01 May 2017

Four Tips to Create a Beautifully Accessible Garden for Disabled Seniors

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About 40 percent of people over the age of 65 have at least one disability, according to the United States Census Bureau, with about 15.7 million of these people suffering from mobility issues.  Many feel confined, forced to stay home, eventually succumbing to feelings of isolation. This sort of pervasive isolation later in life can trigger bouts of depression and sadness.

Thankfully, gardens can be therapeutic, with horticulture therapy being used in different forms of rehabilitation. Even though indoor and outdoor plants share similar elements, the unique outdoor setting of a garden has a unique effect. The garden setting inadvertently honors our primal baselines, as we are creatures that evolved in an environment intrinsic to nature. There is research proposing that there is an automatic, even subconscious reaction to nature.

These therapeutic gardens offer sensory stimulation to dementia patients. In a randomized controlled study, even the sites of murals depicting nature accompanied by natural sounds have been noted to reduce discomfort.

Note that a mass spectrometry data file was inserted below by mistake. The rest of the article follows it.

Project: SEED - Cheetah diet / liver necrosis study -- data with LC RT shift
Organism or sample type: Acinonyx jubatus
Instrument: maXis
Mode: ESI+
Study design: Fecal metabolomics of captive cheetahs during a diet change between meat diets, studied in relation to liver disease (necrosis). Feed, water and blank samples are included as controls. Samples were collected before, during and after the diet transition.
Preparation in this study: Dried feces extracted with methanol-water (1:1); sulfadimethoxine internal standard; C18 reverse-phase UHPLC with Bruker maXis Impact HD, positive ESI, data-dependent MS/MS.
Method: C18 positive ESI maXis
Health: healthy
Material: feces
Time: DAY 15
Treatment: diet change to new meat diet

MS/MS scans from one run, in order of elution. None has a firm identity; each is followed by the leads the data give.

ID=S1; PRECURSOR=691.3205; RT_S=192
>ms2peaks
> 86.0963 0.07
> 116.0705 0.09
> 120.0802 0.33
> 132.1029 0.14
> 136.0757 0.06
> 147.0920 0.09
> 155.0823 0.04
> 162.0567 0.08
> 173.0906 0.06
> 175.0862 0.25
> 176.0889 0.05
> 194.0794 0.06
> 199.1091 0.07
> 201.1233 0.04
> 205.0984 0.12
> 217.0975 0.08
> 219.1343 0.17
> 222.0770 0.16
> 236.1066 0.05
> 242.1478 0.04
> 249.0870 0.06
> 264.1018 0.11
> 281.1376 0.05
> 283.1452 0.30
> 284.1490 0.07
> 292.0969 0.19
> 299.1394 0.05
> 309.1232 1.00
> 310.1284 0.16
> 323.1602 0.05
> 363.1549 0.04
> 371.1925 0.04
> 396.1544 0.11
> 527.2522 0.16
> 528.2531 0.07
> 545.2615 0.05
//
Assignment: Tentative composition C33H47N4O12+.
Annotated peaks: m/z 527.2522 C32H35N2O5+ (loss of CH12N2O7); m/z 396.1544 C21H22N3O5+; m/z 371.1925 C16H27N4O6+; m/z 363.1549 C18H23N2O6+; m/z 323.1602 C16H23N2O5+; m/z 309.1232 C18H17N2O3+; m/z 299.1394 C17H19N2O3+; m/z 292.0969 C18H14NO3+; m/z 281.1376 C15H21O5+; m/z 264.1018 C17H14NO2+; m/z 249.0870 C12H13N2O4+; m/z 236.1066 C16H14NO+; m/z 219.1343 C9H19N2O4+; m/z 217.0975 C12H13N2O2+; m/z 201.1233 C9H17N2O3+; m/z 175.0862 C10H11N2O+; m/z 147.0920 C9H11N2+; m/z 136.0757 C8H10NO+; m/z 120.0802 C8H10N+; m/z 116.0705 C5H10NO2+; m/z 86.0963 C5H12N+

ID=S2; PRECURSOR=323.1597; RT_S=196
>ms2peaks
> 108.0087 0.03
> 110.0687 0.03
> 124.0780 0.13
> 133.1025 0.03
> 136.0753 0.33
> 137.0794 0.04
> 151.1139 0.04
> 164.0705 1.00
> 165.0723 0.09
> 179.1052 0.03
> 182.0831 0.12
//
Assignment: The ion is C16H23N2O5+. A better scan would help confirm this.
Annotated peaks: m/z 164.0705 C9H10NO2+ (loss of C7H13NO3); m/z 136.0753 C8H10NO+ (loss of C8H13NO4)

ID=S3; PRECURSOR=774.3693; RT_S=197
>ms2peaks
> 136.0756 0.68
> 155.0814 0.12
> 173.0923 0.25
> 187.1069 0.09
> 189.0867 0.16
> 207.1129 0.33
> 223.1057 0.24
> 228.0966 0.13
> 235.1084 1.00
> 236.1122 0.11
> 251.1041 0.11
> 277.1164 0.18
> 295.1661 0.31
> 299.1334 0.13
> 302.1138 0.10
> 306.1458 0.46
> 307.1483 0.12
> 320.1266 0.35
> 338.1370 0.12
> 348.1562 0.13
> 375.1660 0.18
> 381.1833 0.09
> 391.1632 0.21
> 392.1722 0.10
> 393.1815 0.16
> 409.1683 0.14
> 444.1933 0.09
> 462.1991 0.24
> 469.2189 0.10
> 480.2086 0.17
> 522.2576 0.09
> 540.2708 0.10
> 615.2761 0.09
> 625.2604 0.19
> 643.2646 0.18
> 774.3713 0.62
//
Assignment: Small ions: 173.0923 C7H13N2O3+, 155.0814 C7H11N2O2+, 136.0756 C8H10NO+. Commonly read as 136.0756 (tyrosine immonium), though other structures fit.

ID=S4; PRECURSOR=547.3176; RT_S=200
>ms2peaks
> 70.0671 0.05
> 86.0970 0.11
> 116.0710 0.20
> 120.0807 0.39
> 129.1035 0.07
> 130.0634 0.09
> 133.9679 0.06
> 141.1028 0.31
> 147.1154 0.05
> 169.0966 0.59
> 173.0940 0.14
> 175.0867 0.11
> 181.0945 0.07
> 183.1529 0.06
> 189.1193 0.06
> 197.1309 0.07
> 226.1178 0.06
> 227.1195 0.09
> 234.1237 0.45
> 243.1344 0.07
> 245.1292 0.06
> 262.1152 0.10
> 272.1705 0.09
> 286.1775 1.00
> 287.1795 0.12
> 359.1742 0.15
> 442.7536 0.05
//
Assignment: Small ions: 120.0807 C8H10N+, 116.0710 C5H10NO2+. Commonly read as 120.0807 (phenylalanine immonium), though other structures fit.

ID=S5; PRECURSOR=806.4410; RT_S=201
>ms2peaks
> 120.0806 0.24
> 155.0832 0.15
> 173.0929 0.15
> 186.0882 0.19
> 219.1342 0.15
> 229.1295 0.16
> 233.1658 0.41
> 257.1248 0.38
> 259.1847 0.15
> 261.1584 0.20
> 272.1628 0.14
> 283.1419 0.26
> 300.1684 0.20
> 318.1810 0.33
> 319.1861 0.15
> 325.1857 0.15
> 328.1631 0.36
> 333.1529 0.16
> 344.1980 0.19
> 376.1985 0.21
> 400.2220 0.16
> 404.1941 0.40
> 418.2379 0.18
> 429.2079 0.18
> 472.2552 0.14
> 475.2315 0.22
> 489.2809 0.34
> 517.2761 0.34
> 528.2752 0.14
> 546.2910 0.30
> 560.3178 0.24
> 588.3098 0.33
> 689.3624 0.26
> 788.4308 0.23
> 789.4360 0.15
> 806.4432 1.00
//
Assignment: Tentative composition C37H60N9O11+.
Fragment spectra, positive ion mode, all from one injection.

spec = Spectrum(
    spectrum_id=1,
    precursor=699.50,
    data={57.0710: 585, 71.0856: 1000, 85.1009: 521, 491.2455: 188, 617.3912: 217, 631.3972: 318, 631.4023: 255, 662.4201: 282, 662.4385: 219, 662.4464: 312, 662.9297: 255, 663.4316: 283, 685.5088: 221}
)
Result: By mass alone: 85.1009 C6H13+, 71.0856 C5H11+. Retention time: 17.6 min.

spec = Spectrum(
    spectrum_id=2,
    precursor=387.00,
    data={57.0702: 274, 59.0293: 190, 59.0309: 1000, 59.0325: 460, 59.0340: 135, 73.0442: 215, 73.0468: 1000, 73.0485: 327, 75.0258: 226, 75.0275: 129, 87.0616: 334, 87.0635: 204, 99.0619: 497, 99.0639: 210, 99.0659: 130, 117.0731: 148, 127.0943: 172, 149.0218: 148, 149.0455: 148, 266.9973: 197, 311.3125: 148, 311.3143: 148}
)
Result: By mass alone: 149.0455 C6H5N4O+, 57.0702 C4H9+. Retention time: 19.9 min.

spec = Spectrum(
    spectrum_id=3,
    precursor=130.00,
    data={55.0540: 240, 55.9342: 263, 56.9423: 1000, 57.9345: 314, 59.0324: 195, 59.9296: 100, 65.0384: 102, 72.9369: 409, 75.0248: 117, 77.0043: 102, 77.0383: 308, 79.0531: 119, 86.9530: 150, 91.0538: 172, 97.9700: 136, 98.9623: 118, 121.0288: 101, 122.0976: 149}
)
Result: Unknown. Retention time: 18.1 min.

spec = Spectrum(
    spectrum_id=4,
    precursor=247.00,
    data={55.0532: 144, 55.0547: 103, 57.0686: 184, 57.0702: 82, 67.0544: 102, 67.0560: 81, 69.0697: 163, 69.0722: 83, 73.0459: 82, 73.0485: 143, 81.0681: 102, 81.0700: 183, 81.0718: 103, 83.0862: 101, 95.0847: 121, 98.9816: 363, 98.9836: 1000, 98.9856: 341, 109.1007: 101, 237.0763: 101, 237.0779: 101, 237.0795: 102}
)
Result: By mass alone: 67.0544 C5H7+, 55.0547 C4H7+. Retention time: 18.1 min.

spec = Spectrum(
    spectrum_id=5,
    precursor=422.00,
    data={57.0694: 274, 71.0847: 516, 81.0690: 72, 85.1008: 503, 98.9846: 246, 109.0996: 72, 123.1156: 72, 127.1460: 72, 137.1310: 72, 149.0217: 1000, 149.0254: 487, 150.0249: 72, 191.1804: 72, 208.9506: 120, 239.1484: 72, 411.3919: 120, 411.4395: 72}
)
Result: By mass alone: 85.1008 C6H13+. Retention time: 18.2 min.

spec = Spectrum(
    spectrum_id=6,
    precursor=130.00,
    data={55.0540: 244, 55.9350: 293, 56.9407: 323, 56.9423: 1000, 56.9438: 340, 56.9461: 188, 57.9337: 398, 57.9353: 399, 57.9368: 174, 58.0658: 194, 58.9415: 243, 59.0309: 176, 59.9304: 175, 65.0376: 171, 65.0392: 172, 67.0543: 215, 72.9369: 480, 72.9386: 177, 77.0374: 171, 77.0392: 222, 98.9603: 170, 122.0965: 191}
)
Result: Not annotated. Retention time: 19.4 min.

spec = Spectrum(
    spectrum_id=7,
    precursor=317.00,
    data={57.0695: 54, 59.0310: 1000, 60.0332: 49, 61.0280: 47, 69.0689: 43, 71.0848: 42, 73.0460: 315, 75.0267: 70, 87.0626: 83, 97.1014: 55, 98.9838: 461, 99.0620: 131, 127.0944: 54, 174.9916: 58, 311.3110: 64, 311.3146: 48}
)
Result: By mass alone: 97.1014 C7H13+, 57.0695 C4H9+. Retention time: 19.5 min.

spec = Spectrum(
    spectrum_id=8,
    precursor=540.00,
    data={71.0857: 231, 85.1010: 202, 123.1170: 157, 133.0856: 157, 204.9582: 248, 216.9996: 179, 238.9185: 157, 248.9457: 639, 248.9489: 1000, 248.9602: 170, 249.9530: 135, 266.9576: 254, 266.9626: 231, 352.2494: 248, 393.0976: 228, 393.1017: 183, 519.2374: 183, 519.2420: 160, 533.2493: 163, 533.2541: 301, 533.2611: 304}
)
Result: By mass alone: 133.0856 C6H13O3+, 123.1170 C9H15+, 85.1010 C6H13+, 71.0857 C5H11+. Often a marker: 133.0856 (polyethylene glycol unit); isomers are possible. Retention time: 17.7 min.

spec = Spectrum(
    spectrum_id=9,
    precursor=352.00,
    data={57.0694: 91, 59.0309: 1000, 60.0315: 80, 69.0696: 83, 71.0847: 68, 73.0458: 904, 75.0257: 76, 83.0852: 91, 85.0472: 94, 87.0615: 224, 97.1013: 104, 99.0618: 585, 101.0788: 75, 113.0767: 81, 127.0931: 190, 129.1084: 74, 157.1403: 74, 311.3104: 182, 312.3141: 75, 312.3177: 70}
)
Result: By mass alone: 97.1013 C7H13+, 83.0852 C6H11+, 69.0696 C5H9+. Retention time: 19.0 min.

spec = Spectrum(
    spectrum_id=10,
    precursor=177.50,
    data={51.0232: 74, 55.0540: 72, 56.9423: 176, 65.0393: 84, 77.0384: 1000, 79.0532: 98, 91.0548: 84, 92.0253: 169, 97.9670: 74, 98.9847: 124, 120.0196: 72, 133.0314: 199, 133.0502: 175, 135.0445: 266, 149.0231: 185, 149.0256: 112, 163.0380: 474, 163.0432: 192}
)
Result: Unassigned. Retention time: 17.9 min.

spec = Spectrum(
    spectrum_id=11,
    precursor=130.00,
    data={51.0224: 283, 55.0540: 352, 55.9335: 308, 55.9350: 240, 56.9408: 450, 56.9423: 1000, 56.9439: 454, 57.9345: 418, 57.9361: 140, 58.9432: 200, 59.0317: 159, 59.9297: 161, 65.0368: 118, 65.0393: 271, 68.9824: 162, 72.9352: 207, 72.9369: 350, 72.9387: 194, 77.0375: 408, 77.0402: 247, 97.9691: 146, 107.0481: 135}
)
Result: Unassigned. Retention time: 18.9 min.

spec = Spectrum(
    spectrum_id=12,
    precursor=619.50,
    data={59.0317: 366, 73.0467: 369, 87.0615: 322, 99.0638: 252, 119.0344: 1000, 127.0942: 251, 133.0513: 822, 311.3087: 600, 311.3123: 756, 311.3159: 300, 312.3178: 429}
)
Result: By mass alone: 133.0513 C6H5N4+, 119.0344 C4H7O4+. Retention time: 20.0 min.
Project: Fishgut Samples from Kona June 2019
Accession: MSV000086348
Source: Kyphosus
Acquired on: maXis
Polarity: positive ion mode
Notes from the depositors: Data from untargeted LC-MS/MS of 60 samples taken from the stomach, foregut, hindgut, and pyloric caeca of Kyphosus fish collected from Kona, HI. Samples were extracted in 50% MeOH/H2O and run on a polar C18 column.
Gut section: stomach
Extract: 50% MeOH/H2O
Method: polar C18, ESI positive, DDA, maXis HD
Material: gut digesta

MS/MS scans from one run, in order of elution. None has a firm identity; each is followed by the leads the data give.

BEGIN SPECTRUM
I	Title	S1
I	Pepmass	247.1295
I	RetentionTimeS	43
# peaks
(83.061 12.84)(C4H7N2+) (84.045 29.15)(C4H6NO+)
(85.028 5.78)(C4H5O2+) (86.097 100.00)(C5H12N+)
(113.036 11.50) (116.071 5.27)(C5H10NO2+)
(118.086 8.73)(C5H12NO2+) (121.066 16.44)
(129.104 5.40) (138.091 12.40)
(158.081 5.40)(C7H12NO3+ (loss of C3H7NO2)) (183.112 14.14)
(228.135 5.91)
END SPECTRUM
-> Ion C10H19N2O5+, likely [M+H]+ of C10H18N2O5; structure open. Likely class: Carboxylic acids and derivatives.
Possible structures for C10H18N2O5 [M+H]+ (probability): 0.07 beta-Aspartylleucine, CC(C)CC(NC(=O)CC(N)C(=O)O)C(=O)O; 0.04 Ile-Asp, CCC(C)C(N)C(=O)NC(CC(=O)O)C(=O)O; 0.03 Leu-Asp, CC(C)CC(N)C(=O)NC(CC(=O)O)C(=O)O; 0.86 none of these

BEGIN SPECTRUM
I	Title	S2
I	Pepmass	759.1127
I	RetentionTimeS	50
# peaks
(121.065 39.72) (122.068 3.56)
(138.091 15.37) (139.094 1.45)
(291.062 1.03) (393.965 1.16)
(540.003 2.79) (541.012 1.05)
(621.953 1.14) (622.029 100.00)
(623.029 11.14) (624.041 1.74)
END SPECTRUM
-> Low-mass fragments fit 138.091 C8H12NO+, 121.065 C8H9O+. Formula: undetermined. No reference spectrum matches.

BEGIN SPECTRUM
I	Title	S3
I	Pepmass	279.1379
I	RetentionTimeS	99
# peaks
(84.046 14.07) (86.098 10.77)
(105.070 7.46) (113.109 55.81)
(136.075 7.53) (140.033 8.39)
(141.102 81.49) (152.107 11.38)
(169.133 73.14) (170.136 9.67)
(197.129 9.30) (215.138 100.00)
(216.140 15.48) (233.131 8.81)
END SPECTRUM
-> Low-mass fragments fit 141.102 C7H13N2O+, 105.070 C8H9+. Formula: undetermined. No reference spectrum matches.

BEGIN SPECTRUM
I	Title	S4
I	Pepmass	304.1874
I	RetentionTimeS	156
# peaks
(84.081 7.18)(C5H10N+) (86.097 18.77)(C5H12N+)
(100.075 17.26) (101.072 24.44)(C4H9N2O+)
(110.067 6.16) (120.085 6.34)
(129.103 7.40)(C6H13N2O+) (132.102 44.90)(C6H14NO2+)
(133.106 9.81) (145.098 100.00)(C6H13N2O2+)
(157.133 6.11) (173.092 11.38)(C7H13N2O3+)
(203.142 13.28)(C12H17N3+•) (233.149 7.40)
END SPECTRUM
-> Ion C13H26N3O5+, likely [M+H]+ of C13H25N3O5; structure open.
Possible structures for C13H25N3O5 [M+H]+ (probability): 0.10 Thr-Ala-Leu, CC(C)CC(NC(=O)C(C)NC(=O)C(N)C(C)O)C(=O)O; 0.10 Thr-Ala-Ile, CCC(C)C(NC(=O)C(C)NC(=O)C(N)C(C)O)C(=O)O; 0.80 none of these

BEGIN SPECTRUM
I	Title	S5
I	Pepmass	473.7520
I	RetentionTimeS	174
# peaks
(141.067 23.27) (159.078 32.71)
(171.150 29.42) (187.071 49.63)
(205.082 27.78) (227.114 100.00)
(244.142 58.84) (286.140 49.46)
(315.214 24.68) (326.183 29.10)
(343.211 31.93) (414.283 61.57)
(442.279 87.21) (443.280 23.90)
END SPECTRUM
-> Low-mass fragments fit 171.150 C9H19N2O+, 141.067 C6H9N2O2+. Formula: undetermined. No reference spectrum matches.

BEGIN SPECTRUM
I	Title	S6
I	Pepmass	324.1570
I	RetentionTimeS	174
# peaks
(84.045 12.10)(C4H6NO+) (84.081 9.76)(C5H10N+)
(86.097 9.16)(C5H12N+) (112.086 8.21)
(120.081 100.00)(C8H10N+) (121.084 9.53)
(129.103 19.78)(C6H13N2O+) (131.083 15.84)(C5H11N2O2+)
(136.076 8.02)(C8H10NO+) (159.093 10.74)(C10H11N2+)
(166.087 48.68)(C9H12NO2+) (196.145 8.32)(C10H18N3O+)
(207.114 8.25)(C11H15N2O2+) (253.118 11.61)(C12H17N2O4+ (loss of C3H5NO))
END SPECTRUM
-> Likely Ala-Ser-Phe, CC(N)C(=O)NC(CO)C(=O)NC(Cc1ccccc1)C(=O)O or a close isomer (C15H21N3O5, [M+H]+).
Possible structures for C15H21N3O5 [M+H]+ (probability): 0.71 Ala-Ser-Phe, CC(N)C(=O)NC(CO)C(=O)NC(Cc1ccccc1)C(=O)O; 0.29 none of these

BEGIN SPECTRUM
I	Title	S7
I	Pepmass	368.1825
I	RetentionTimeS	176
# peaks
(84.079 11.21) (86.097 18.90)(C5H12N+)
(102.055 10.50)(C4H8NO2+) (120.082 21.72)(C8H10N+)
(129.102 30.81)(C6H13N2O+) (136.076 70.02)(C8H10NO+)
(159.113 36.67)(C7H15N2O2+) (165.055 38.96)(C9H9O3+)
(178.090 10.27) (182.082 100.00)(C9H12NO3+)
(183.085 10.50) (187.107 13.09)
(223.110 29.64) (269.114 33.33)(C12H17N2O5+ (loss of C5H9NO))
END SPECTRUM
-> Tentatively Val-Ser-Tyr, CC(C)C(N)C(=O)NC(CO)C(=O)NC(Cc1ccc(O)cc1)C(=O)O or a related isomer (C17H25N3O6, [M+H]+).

Many gardens tend to be inaccessible to those with mobility aids. However, there are certain things that your family or your assisted living facility can do to ensure that it is accessible to everyone.

  1. The Layout of the Garden Install several seats in the garden, under shaded areas. Gardens can be stimulating, with shady areas tempering the possibility for over-stimulation. If you have a large lawn, make sure that corners and headways have a curvature instead of straight lines. This will make it more accessible to those with mobility aids. Not only that, but this will help with maintenance, as you will not be required to maintain hard corners with specialized pruning tools. Instead of a pond that can pose a potential danger, use a low maintenance water feature to bring the visual interest of a pond without the heavy maintenance.
  2. Have Several Quiet Spaces Throughout the Garden Some people who are experiencing cognitive impairments may need the occasional quiet time to recollect. Designated quiet areas will ensure that everyone stays comfortable during an excursion. These areas should be shaded, with simple landscaping and away from working areas and potential sources of sound.
  3. Install Kneelers The aging population may not feel comfortable bending for an extended period. Kneelers are ground-level beds that are raised. 
  4. Make Tools Accessible Keep tools in a consistent location to help everyone remember where they go. This could be a designated shed for hand tools and garden materials. Use brightly colored tape to help misplaced tools, with long handled tools helping to ensure that no one overexerts themselves.

If you are creating a community garden for the public, use a survey to decipher what the community wants and needs. A survey can help to ensure that the garden is accessible. Encourage the community to visit the garden by showing your willingness to adopt to disabled visitors.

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